Holding landlords accountable is difficult when you can’t confirm their identity. Buildings are often owned by legal entities that obscure the owners’ names.
This was the case at Bell Oaks Apartments in Arden Arcade, where dozens of tenants received eviction notices a month ago. Tenants suspected who was putting them out, but weren’t sure. They fear becoming homeless.
Thanks to court documents, we now know the identities of the individuals responsible. Wayne Russell is overseeing the property’s sale to KHM Holdings LLC. The managing partner of KHM Holdings is Manroop Purewal.
A Sept. 24 agreement mandates evictions of all month-to-month leases in the complex by year’s end. That means roughly 40 leases in the 54-unit complex are being terminated.
The purchase price, listed at $5.5 million in court documents, will drop by $30,000 for each of the 40 tenants not evicted. Up to six non-month-to-month tenants may stay without reducing the sale price.
“Due to impending passage of the rent control bill (AB 1482) to be effective January 1, 2020, time to issue lease termination notices is of the essence,” states the settlement, which caps off a lawsuit KHM filed against the Bell Oaks owner Beahm Family Living Trust.
The lawsuit should raise concerns for the Sacramento County Board of Supervisors.
Attempt to stop sale
We don’t know who thought evicting 40 tenants was a good idea. What we do know from court documents is Russell’s mother, an original trustee of the Beahm trust, tried to stop the sale.
Greer Bheam, who is in her 70s, and her husband William Beahm, in his 90s, agreed a year ago to sell Bell Oaks to KHM for $5.5 million.
Court documents show that in early 2019 Greer tried to cancel the sale, KHM sued. Sacramento Superior Court dismissed the complaints pursuant to the settlement agreement.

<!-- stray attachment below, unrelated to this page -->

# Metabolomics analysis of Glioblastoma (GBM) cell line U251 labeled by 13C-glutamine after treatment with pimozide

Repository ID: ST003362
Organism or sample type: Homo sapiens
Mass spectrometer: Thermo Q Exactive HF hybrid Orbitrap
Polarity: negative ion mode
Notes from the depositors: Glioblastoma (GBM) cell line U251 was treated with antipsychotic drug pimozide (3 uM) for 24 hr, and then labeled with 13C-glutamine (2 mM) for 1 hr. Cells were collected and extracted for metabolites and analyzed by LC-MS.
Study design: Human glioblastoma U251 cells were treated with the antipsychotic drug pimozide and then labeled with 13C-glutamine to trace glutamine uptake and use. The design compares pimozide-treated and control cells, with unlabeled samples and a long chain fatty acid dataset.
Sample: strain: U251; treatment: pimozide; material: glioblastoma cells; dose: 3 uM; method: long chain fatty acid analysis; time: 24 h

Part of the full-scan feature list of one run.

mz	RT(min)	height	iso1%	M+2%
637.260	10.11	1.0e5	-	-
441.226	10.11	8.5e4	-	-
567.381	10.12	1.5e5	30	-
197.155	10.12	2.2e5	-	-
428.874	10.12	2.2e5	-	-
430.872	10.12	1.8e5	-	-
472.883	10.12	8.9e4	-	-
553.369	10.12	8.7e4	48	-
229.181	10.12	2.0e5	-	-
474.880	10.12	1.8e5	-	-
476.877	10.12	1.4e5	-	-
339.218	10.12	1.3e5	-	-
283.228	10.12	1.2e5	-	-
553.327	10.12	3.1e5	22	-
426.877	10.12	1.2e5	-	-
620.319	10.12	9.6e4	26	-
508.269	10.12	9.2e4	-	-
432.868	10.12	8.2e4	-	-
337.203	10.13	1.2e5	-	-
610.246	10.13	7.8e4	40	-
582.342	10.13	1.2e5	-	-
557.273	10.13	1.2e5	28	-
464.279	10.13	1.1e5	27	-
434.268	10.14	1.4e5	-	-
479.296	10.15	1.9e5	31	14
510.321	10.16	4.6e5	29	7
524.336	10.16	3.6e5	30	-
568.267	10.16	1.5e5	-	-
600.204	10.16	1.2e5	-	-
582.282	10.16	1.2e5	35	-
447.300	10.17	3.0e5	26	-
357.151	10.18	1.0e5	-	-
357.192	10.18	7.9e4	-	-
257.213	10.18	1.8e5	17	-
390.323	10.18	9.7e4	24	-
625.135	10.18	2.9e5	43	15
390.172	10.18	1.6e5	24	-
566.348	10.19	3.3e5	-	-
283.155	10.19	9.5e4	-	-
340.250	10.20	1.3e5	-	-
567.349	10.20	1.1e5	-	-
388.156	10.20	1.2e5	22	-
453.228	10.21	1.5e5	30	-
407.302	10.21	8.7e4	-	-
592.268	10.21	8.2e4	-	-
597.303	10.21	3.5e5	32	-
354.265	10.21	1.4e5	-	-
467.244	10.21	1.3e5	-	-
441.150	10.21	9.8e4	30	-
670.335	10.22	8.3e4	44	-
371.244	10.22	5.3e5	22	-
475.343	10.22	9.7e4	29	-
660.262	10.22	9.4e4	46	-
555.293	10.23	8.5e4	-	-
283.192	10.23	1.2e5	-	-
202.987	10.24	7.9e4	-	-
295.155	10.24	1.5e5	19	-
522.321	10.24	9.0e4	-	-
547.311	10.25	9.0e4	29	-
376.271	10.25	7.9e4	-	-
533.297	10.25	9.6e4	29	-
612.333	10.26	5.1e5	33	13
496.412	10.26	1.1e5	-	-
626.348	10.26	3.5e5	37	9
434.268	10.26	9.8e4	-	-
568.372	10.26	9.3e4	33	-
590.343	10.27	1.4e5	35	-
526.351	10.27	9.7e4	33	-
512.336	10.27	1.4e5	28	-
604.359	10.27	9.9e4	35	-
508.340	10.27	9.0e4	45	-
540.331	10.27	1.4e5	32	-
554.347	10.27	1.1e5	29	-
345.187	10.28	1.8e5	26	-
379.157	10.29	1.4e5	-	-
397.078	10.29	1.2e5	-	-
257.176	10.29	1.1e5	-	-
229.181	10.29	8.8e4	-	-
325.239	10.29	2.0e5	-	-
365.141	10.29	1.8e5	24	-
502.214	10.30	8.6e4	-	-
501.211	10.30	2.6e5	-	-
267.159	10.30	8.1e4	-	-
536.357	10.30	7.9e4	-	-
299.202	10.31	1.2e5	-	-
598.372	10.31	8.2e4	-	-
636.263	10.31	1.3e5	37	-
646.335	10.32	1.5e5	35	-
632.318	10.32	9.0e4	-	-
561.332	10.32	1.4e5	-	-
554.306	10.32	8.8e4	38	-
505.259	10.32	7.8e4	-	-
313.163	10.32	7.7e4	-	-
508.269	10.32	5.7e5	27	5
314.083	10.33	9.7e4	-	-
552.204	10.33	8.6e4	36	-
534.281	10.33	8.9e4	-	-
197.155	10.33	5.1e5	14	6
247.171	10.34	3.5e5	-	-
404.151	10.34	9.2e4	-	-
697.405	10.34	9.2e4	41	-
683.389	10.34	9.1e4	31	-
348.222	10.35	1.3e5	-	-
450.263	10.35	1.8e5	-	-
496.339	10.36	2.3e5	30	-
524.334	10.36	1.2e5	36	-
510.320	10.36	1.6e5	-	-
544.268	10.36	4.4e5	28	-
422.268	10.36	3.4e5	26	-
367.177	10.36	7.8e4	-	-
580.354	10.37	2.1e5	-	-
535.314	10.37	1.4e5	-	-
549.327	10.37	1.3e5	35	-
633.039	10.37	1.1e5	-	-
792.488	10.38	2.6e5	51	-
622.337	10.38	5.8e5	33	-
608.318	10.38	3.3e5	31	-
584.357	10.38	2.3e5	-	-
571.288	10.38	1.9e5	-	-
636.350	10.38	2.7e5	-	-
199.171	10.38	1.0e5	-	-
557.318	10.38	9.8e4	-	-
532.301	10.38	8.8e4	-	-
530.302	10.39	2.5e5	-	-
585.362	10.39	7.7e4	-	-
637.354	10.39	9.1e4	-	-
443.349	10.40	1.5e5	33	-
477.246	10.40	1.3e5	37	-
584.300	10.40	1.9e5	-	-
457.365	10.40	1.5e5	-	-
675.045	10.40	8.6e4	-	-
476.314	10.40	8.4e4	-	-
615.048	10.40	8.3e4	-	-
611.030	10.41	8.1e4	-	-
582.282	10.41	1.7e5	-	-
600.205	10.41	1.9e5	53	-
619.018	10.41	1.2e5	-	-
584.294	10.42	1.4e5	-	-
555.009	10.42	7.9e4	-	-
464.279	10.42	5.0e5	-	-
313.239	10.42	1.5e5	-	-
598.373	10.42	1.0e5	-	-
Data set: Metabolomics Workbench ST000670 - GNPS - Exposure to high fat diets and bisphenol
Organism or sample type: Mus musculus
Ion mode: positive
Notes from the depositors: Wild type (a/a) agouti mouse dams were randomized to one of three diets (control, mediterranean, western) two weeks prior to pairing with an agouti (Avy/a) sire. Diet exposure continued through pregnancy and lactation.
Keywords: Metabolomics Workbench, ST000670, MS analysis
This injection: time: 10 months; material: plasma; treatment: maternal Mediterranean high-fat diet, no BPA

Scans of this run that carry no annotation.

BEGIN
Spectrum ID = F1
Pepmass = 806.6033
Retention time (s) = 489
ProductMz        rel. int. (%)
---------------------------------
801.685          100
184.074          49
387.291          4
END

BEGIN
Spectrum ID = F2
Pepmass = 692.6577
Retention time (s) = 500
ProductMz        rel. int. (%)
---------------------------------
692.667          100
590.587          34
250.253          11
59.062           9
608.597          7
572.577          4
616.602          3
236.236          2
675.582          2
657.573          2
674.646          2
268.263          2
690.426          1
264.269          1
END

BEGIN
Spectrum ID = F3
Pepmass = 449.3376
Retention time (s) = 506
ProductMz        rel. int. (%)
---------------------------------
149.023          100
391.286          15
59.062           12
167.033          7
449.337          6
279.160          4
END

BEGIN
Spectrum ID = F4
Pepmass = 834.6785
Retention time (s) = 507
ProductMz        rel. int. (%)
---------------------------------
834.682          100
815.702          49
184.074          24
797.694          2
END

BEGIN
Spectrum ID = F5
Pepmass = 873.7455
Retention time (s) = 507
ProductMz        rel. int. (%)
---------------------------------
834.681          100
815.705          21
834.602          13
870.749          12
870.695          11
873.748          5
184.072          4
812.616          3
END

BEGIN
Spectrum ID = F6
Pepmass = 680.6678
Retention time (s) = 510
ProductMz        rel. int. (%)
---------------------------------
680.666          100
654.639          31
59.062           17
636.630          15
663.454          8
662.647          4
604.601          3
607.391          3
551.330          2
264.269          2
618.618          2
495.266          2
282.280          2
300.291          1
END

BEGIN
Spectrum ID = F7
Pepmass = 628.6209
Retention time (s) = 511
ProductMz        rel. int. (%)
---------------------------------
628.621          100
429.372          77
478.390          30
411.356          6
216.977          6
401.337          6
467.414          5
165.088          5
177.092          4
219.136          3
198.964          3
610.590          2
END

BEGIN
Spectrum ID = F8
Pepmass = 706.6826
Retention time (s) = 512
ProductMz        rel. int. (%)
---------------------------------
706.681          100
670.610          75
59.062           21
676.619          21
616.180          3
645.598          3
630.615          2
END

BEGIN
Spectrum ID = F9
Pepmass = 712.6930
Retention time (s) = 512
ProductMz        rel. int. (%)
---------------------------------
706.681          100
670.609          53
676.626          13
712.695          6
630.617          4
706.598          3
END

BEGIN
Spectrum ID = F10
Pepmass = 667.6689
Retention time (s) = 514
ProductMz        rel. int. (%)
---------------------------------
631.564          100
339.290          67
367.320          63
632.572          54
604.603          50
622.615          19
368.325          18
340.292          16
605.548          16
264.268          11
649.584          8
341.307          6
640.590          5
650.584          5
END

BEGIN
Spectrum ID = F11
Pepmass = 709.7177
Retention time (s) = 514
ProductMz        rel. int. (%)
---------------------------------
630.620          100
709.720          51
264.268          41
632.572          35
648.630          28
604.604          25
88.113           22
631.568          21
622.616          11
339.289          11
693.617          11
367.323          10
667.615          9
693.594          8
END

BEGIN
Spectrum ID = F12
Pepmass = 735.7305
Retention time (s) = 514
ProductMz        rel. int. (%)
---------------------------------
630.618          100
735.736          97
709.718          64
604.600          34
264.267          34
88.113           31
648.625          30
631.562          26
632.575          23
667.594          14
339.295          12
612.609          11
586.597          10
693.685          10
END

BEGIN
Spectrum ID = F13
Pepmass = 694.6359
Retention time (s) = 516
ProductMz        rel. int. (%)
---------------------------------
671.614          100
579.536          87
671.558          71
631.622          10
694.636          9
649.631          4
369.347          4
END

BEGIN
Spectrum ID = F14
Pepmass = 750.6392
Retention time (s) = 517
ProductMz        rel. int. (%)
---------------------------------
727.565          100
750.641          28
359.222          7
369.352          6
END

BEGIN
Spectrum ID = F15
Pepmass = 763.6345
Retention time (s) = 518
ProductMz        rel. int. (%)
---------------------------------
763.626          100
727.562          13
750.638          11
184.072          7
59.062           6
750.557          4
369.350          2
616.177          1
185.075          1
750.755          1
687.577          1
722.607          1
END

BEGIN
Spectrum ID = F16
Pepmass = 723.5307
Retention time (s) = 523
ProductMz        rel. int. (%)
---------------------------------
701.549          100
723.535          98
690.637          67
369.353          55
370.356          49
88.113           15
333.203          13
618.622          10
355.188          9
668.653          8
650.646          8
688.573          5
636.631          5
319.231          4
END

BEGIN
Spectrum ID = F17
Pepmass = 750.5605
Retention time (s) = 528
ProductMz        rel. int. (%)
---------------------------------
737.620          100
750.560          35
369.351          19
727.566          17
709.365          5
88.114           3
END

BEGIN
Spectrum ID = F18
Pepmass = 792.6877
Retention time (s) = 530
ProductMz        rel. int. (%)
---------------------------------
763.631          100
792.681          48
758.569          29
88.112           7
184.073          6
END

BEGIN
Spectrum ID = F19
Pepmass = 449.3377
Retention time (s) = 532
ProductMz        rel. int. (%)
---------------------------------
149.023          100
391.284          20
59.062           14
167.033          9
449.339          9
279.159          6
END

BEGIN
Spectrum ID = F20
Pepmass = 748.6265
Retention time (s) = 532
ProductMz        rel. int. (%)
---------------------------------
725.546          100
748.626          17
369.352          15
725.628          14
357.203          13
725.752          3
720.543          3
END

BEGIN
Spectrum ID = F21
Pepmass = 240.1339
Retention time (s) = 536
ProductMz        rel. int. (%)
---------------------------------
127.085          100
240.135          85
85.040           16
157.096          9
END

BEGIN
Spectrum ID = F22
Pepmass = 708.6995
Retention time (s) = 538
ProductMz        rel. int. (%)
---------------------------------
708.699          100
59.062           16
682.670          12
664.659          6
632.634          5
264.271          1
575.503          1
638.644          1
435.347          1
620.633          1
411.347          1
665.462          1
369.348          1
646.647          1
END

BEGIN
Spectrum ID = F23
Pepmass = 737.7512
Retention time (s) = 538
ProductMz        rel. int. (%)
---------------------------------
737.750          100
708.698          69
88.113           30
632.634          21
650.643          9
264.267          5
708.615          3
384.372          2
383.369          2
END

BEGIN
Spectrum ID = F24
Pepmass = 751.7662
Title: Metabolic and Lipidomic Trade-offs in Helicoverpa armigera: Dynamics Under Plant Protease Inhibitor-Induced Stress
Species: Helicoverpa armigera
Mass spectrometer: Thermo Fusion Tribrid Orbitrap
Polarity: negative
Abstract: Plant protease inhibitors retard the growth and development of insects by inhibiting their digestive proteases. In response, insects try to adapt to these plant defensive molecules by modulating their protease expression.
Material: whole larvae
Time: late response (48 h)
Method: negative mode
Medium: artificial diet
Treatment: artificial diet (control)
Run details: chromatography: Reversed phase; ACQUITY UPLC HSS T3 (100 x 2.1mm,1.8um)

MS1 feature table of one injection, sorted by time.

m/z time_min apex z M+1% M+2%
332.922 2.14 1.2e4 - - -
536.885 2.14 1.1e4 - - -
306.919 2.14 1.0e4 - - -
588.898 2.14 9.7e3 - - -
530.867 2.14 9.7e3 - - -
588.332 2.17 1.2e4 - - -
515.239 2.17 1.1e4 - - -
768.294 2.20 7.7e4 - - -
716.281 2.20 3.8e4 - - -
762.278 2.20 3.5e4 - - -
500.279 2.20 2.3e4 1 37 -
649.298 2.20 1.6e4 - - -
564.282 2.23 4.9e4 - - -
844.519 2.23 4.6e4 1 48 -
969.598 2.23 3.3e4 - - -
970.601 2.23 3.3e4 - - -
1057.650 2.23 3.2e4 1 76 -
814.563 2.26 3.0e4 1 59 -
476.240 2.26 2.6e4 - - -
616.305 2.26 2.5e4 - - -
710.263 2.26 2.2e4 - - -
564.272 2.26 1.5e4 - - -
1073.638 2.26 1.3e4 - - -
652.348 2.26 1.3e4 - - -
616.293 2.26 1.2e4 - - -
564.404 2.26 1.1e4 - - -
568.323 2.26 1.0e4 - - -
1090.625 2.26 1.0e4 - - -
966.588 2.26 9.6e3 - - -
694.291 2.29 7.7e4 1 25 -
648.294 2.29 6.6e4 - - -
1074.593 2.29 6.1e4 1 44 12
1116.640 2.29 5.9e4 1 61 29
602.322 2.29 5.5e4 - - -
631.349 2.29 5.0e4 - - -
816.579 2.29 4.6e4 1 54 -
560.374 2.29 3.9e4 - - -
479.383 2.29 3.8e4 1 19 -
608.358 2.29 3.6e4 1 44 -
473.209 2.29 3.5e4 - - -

Greer alleged in a Feb. 26 filing that Ben Frazier, an employee of real estate firm Kidder Mathews, intimidated her into signing a sale agreement. Frazier has not responded to requests for comment.
Greer alleged that when she told Frazier she wanted to talk to her accountant about tax implications, Frazier said he would “burn the building down if she used any different broker.”
From then on, Purewal worked directly with Greer on the sale, Greer’s Feb. 26 cross-complaint said.
The filing states Greer “was on several different medications and was referred to a neurologist due to her doctor’s suspicion of early dementia” when she signed the agreement.
She also “was concerned that since Frazier was representing Purewal that there would be retaliation of some sort against her and/or the Subject Property if she did not sign Purewal’s Agreement,” the document states.
KHM denied the allegations in court documents. Purewal’s attorney, Jason Hoffman, declined to comment.
Russell’s attorney, Shawn Ervin, said his client became trustee of his mother and her husband’s trust this summer after the court determined the couple did not have the capacity to enter into the agreement.
“As the situation played out it, ended up being I suppose, Mr. Russell” who raised the issue of their competence, Ervin said.
Ervin did not represent the Beahms. We requested comment from their listed attorneys but have not heard back.
Tenants becoming homeless ahead of the holidays as a landlord looks to skirt coming law should be enough to motivate county supervisors to enact a moratorium on no-fault evictions.
Greer’s allegations raise many alarms. But the openly stated motive for these evictions at Bell Oaks – to force tenants out before new protections kick in – should infuriate elected leaders up and down the state.